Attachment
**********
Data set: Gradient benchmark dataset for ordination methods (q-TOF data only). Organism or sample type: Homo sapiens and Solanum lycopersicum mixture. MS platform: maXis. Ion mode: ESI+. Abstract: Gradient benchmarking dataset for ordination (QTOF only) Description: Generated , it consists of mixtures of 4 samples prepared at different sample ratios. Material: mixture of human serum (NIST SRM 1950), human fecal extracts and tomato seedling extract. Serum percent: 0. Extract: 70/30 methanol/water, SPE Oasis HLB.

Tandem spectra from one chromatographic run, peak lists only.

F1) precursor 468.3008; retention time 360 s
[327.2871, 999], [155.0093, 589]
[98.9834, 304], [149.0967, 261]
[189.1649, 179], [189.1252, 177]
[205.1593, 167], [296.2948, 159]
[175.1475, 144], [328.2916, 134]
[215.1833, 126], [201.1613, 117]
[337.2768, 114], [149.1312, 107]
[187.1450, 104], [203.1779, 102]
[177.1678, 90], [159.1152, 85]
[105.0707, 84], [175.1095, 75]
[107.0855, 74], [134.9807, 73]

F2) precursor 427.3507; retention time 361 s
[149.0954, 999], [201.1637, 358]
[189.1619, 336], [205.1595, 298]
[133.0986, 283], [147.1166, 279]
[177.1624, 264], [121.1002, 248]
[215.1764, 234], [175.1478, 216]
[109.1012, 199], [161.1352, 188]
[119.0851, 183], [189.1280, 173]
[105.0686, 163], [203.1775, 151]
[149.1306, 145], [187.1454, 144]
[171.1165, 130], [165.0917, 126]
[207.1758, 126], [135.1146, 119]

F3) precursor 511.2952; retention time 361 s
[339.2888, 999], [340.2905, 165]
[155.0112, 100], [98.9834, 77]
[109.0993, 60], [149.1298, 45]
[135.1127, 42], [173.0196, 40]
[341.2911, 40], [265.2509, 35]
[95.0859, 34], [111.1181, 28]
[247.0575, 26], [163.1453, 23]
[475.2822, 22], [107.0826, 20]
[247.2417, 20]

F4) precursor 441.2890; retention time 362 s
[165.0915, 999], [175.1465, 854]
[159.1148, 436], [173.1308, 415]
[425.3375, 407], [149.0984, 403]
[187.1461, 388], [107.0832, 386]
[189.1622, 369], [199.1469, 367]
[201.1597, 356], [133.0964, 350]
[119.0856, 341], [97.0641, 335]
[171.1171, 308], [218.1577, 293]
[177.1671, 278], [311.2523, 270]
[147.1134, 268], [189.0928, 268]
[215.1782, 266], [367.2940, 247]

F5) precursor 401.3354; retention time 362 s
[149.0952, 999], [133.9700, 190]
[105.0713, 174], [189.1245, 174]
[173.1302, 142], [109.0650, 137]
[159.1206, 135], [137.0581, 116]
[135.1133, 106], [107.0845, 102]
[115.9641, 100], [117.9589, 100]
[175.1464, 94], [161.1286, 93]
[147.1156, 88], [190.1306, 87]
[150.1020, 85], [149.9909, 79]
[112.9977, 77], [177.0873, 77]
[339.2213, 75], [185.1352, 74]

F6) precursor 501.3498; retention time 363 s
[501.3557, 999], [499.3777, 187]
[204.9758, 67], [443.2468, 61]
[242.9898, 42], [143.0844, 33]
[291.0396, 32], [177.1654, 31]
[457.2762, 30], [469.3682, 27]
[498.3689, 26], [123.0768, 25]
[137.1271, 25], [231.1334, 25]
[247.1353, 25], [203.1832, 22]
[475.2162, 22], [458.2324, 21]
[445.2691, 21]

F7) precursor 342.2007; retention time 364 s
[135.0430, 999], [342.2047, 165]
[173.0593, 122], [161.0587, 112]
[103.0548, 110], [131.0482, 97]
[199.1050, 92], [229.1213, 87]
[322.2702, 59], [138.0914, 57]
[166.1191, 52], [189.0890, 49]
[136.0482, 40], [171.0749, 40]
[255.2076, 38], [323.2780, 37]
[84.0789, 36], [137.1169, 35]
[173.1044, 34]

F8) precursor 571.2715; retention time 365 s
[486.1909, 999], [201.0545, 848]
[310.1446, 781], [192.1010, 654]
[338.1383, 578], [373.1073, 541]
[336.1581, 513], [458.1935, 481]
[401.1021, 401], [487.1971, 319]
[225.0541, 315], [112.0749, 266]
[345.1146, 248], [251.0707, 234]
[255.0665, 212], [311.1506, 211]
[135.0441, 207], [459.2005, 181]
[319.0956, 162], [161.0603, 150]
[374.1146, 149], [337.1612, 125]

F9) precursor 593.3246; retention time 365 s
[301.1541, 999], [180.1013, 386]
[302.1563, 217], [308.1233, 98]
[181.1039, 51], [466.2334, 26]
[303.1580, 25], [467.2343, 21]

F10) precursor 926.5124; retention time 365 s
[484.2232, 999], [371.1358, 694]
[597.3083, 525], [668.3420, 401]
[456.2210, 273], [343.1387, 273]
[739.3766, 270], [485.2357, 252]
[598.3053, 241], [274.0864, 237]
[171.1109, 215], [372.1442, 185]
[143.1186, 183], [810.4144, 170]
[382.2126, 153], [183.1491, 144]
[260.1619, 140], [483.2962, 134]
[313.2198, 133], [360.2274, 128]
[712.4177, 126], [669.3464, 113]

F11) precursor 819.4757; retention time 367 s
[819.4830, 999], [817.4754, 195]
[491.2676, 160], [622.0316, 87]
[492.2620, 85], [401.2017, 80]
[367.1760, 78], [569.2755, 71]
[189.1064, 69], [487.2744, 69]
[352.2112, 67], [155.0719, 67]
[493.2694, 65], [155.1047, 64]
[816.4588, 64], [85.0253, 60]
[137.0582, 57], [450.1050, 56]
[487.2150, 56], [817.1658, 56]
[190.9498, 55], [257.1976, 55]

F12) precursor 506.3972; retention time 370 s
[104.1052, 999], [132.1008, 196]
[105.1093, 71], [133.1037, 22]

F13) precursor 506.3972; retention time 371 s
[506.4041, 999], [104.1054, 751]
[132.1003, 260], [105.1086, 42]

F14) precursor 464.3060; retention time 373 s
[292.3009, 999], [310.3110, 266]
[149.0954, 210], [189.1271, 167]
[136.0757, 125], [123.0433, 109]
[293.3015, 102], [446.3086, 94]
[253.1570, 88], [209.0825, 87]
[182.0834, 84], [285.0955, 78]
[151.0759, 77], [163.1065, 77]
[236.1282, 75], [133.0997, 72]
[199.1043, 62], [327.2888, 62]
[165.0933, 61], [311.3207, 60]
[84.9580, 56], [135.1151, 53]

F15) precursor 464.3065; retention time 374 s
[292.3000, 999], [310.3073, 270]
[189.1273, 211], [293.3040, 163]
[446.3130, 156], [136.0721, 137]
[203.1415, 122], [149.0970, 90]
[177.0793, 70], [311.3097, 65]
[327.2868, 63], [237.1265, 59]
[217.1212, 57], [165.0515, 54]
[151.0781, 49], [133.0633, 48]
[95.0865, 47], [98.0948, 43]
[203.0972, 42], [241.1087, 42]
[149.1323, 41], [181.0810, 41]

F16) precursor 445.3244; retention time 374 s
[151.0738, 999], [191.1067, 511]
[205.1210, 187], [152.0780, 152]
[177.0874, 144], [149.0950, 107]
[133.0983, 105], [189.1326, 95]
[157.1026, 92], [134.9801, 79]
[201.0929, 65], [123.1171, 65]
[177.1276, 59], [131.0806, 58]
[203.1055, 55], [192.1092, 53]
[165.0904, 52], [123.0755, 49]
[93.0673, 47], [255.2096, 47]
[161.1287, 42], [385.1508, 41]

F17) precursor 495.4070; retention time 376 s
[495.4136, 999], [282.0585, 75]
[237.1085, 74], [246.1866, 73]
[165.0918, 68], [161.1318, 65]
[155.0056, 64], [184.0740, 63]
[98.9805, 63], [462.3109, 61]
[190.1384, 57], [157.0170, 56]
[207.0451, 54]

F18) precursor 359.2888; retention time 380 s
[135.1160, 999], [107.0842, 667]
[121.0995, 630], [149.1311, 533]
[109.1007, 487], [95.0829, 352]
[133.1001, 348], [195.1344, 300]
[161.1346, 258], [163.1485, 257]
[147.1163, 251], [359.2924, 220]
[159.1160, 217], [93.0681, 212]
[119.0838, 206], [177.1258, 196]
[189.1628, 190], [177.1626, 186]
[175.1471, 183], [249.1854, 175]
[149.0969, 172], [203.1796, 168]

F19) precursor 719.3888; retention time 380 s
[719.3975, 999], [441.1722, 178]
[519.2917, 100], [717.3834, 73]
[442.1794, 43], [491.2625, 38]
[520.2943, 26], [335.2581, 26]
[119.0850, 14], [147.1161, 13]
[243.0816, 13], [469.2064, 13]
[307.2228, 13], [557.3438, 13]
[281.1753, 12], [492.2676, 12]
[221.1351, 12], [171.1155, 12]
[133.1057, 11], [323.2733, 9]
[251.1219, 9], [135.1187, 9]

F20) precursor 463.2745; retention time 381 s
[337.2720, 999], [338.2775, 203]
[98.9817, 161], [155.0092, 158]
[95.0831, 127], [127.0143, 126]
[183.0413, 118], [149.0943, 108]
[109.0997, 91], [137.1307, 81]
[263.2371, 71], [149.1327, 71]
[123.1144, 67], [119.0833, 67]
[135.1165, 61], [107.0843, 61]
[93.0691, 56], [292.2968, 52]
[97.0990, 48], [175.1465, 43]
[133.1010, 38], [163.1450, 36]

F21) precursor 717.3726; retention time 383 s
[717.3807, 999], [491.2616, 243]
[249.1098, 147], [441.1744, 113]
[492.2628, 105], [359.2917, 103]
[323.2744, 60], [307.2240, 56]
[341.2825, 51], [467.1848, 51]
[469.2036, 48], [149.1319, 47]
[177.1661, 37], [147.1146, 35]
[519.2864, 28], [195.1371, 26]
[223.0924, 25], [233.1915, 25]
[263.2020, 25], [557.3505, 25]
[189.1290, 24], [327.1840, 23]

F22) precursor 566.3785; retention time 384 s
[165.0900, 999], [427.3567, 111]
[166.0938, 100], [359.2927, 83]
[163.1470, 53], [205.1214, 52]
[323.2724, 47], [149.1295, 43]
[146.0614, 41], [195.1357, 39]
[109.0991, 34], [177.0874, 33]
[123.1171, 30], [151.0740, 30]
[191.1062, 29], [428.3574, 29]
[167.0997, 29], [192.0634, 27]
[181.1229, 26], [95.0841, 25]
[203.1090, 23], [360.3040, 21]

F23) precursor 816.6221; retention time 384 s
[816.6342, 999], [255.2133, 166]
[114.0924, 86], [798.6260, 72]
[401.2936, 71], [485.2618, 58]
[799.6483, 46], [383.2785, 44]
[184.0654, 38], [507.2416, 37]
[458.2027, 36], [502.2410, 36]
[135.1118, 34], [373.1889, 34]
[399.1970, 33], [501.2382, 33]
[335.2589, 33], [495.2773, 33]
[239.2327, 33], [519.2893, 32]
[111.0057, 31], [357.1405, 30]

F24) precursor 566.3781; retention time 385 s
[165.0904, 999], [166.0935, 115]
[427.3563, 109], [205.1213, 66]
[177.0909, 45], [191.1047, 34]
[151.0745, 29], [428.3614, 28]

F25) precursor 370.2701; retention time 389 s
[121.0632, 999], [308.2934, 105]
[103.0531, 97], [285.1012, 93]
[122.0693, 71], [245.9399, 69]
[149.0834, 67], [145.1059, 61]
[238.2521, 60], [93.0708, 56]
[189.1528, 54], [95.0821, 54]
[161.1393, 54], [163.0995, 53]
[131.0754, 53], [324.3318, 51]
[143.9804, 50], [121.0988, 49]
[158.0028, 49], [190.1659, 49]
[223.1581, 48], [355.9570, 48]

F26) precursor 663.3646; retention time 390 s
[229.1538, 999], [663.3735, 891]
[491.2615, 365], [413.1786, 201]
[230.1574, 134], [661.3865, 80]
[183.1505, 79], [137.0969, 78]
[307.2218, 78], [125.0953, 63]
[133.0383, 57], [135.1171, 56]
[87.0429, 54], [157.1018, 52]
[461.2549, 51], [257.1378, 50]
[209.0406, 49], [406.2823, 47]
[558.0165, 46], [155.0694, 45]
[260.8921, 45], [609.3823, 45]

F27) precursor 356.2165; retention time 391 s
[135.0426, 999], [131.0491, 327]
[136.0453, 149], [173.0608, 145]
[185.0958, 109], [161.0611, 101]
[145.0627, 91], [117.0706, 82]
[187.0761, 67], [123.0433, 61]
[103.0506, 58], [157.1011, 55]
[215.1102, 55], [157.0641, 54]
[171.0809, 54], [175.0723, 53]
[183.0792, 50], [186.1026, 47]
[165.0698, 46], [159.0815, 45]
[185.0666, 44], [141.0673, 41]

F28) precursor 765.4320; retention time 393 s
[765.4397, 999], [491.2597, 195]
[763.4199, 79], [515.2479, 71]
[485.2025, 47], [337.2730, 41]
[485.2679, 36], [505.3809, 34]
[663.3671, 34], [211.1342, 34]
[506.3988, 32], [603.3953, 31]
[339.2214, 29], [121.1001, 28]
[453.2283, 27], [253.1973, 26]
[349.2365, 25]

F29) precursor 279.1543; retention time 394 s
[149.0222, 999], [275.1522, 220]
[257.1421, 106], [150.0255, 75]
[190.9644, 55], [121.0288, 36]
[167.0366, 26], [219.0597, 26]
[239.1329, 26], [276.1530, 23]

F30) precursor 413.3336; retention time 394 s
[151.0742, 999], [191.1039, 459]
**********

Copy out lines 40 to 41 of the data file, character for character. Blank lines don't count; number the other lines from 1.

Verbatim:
[425.3375, 407], [149.0984, 403]
[187.1461, 388], [107.0832, 386]